May 18, 2016
CIA inspector general’s office “accidentally” destroys its copy of CIA torture report
by Simon Reichley
Last year, Melville House did something the government didn’t do — made a print version, as well as a readable, searchable digital version, of the Senate Intelligence Committee Report on Torture. The idea was to make sure that a historically important and potentially game-changing civic document stood a fighting chance against widespread media indifference and corporate timidity.
But, scary as it was, the Melville House publication was only of the Intelligence Committee’s 500-page summary report; the hope was publishing it would also stir a public clamoring for the release of the Intelligence Committee’s full, 6,000-plus-page report.
But, as a previous MobyLives report documented, its release has been stymied at every turn.
And now, in a hard-to-believe development, Michael Isikoff at Yahoo! News reports that the inspector general’s office claims it has “accidentally” destroyed its only copy of the full report, which was sent to them by Senator Dianne Feinstein in her last days as Intelligence Committee chair. Luckily, the CIA still has its own copy, and Feinstein (who now serves on the Intelligence Committee as vice-chair) has asked that the agency immediately provide the IG with another, saying, “Your prompt response will allay my concern that this was more than an ‘accident.’”
Before Feinstein’s involvement, however, the CIA apparently concealed the loss of the report for almost a full year, while fending off a Freedom of Information Act (FOIA) suit filed by the American Civil Liberties Union (ACLU).
How did this happen? From Isikoff’s report:
Last August, a chagrined Christopher R. Sharpley, the CIA’s acting inspector general, alerted the Senate intelligence panel that his office’s copy of the report had vanished. According to sources familiar with Sharpley’s account, he explained it this way: When it received its disk, the inspector general’s office uploaded the contents onto its internal classified computer system and destroyed the disk in what Sharpley described as “the normal course of business.” Meanwhile someone in the IG office interpreted the Justice Department’s instructions not to open the file to mean it should be deleted from the server — so that both the original and the copy were gone.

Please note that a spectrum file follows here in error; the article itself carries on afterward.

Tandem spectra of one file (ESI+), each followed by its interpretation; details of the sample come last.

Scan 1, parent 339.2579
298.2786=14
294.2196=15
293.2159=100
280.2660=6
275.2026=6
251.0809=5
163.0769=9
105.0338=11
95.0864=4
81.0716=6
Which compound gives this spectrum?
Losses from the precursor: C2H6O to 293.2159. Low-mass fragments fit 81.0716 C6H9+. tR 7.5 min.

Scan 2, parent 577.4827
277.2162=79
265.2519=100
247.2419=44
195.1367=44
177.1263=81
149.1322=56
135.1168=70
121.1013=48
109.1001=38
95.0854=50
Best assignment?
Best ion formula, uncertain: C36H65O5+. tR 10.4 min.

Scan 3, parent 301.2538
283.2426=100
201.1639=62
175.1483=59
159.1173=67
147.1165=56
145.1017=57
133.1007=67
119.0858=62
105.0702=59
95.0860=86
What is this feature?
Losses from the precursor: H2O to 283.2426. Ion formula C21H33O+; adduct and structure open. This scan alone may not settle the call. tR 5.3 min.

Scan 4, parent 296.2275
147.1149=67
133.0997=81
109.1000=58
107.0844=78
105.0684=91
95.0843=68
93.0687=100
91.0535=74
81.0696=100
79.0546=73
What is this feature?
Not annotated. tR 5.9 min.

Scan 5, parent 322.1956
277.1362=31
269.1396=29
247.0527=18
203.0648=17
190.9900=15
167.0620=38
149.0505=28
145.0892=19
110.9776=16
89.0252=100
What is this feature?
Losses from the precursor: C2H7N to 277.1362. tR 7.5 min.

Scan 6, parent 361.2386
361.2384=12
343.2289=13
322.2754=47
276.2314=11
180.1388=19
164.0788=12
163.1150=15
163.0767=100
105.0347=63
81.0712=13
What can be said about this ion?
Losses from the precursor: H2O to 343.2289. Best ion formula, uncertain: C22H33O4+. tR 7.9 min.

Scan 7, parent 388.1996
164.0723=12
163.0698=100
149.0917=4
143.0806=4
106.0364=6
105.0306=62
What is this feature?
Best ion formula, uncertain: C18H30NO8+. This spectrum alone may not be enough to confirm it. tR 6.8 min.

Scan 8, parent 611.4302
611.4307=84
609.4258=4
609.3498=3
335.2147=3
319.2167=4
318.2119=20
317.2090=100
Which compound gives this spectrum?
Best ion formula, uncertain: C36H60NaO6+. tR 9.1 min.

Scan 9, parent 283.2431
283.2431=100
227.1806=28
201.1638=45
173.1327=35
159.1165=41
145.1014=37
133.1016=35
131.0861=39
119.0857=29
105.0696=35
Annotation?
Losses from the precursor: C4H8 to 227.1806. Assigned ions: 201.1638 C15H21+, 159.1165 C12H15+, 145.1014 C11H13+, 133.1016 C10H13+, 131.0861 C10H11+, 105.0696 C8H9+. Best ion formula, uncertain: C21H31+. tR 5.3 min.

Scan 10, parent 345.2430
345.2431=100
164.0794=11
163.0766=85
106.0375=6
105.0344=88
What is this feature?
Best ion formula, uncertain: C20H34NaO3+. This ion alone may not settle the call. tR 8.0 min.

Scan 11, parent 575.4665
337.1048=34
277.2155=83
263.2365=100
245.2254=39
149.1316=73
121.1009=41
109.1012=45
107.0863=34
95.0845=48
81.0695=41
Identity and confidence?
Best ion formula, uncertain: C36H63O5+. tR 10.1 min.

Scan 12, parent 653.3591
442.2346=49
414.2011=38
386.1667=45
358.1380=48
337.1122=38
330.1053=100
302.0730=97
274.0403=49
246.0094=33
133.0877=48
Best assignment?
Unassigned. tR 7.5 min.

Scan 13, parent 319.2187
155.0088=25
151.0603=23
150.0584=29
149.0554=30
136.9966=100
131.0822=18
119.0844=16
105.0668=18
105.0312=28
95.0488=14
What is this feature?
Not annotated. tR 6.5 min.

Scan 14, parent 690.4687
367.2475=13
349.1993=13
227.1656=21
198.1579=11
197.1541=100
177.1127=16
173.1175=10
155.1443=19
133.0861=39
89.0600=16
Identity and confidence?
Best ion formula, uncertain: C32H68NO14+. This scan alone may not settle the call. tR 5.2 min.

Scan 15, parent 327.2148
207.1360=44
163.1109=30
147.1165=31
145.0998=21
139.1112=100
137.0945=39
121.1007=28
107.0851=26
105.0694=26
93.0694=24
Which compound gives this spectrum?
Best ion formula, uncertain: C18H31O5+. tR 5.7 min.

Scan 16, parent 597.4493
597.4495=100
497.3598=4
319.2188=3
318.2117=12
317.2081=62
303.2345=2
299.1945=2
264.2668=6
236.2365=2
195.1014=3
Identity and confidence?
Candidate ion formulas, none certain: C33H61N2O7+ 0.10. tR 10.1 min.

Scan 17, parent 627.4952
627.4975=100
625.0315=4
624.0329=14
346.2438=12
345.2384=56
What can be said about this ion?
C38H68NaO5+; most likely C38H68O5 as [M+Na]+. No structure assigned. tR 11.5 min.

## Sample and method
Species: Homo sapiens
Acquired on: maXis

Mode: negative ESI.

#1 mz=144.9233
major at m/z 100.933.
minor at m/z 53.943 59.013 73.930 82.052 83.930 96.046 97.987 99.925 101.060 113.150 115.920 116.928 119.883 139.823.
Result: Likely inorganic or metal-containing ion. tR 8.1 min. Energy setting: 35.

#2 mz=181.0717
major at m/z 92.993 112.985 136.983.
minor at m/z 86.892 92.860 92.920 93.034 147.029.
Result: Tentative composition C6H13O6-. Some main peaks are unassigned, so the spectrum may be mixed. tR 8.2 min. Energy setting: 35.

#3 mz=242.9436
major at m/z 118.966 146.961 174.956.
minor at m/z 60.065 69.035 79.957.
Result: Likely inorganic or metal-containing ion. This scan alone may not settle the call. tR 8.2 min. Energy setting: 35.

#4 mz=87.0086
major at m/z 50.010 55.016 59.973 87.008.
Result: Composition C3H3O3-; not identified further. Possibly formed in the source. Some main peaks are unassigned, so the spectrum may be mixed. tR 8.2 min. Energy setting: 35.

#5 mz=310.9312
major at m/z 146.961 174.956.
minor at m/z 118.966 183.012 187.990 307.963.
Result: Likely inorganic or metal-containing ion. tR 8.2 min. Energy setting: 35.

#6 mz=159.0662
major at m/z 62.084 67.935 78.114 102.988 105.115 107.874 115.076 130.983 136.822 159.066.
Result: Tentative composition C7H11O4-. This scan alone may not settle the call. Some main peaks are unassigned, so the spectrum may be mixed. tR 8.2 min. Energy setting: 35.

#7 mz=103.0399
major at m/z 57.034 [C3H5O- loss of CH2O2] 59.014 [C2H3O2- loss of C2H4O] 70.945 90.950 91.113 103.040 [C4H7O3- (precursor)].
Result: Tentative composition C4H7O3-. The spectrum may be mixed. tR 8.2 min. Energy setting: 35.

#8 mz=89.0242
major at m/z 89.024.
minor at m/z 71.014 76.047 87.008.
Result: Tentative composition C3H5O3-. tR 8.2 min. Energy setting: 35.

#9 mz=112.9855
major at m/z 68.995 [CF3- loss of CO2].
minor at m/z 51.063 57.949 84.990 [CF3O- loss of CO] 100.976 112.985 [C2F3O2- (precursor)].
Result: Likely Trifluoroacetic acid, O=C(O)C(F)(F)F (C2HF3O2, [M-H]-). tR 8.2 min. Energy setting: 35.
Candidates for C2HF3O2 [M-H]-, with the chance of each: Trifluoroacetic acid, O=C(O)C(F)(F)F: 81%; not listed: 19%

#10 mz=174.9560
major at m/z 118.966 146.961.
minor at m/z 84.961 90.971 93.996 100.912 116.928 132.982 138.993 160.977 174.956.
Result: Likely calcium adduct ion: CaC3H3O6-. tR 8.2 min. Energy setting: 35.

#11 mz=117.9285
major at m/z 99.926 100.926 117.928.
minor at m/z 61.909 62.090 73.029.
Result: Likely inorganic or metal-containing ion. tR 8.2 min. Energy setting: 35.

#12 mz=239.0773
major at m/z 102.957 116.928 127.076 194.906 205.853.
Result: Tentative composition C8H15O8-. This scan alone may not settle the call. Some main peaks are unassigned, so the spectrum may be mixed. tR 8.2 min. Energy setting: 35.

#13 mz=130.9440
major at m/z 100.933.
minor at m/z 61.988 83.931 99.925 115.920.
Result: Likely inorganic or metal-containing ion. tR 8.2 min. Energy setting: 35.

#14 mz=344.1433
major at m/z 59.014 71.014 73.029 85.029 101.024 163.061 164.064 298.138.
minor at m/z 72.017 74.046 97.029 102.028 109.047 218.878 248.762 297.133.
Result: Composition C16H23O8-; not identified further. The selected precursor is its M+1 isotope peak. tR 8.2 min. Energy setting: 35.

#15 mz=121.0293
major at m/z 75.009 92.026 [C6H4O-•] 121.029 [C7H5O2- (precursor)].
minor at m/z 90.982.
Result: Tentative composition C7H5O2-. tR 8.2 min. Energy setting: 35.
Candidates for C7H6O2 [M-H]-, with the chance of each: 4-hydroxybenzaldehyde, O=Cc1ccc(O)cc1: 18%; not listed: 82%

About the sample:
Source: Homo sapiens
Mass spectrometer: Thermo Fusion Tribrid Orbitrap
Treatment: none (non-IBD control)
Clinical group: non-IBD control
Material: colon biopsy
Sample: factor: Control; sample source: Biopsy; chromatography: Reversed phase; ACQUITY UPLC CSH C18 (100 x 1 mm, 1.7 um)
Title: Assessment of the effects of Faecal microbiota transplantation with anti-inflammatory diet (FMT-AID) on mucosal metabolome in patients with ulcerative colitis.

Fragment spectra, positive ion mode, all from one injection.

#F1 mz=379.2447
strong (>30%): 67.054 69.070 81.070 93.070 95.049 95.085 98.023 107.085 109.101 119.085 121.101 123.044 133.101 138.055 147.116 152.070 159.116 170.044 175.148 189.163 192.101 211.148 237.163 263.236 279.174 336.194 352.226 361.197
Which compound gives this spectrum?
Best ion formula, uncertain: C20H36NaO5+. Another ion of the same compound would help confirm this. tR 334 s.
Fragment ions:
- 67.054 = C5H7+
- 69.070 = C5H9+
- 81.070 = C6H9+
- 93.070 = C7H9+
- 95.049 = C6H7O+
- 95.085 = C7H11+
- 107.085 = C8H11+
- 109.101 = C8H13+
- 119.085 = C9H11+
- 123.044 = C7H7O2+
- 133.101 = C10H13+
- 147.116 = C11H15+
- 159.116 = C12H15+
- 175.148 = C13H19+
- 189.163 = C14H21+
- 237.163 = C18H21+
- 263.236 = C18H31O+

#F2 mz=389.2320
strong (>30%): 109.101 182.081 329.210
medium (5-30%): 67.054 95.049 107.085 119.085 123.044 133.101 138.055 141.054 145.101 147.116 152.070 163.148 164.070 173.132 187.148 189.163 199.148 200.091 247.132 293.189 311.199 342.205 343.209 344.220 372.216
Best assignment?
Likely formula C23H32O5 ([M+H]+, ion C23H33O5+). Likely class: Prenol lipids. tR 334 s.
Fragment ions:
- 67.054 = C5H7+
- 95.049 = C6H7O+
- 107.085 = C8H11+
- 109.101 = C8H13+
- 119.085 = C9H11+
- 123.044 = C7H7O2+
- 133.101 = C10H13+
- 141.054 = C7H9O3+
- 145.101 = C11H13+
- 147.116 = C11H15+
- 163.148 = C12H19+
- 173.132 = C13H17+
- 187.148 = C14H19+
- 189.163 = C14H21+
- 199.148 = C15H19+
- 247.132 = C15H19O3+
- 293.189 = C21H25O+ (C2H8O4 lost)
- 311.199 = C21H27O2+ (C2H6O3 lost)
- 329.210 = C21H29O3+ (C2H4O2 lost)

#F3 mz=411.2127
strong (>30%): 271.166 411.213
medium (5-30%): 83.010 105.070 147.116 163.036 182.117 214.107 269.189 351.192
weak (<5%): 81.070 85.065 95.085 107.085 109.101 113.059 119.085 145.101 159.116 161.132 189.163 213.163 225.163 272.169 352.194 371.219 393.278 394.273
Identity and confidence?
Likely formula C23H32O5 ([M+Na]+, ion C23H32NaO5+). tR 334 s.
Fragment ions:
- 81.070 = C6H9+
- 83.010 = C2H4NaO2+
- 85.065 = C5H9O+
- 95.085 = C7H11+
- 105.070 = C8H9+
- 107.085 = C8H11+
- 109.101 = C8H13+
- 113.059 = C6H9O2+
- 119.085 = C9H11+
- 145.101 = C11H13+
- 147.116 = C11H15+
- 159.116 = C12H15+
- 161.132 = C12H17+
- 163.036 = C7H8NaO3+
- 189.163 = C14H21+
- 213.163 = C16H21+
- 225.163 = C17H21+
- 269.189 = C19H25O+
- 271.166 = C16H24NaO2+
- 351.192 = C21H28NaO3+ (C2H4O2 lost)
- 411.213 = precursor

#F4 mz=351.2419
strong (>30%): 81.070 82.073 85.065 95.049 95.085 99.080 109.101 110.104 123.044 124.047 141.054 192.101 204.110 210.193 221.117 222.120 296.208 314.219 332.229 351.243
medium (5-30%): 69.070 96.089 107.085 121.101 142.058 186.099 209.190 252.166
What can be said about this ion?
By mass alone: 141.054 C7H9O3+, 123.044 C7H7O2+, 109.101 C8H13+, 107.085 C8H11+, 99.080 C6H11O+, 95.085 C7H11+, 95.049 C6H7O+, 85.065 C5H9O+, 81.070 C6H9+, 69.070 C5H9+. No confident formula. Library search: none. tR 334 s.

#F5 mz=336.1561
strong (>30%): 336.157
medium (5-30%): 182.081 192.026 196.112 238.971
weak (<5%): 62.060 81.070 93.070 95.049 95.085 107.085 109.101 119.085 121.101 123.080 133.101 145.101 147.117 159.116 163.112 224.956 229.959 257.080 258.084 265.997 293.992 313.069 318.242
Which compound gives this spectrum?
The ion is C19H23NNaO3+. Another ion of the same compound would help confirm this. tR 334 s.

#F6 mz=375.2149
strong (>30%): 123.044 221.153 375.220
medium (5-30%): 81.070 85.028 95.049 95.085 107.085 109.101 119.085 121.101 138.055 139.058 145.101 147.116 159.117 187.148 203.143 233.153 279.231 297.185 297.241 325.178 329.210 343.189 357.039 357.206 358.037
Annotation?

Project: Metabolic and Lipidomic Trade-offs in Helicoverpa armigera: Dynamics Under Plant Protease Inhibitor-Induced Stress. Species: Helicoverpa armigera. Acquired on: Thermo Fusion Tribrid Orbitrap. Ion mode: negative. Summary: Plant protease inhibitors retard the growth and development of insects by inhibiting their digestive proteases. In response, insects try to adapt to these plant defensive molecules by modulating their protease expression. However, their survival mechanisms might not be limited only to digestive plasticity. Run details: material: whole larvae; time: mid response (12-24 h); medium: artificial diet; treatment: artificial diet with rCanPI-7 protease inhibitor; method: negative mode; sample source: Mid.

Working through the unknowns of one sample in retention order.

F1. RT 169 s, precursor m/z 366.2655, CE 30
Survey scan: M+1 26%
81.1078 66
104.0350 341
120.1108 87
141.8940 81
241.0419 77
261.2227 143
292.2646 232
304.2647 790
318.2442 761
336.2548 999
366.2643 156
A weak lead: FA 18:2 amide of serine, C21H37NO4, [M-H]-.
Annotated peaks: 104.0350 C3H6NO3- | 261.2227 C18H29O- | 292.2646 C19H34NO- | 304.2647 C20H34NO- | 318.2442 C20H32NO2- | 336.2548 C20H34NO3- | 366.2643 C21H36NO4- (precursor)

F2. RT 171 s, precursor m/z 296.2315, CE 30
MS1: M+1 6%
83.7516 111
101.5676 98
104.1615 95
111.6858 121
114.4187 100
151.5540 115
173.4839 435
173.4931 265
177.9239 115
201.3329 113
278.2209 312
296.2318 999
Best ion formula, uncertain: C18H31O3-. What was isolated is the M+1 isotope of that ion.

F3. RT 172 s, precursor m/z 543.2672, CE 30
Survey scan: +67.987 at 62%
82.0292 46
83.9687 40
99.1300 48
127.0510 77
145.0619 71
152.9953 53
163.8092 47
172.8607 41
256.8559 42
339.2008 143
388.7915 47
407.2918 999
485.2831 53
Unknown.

At some point, it is not clear when, after being informed by CIA general counsel Caroline Krass that the Justice Department wanted all copies of the document preserved, officials in the inspector general’s office undertook a search to find its copy of the report. They discovered, “S***, we don’t have one,” said one of the sources briefed on Sharpley’s account.
Senator Feinstein, meanwhile, has already solicited Attorney General Loretta Lynch to formally notify the federal courts considering the ACLU’s FOIA case of the IG’s mishandling of the report.
The same day Feinstein made that request, a three-judge panel of the US Court of Appeals for the DC Circuit ruled against the ACLU, affirming that the report was a congressional record, which places it beyond the ambit of FOIA. As Feinstein and Vermont Senator Patrick Leahy noted last November in a letter to Lynch and FBI Director James Comey, Justice Department officials had earlier cited that ongoing litigation as a reason not to disclose the full contents of the report to officials in the Executive Branch, promising only to “preserve the status quo… until the issue whether the Full Report is a congressional document or an agency record is resolved.” Now that the question has been resolved, to the effect that the report remains a congressional document unavailable to the public (the possibility of a successful ACLU appeal to the Supreme Court notwithstanding), this apparent failure within the Executive to preserve the status quo — that is, not to delete the damn thing — appears all the more disturbing.
Simon Reichley is the Director of Operations and Rights Manager at Melville House.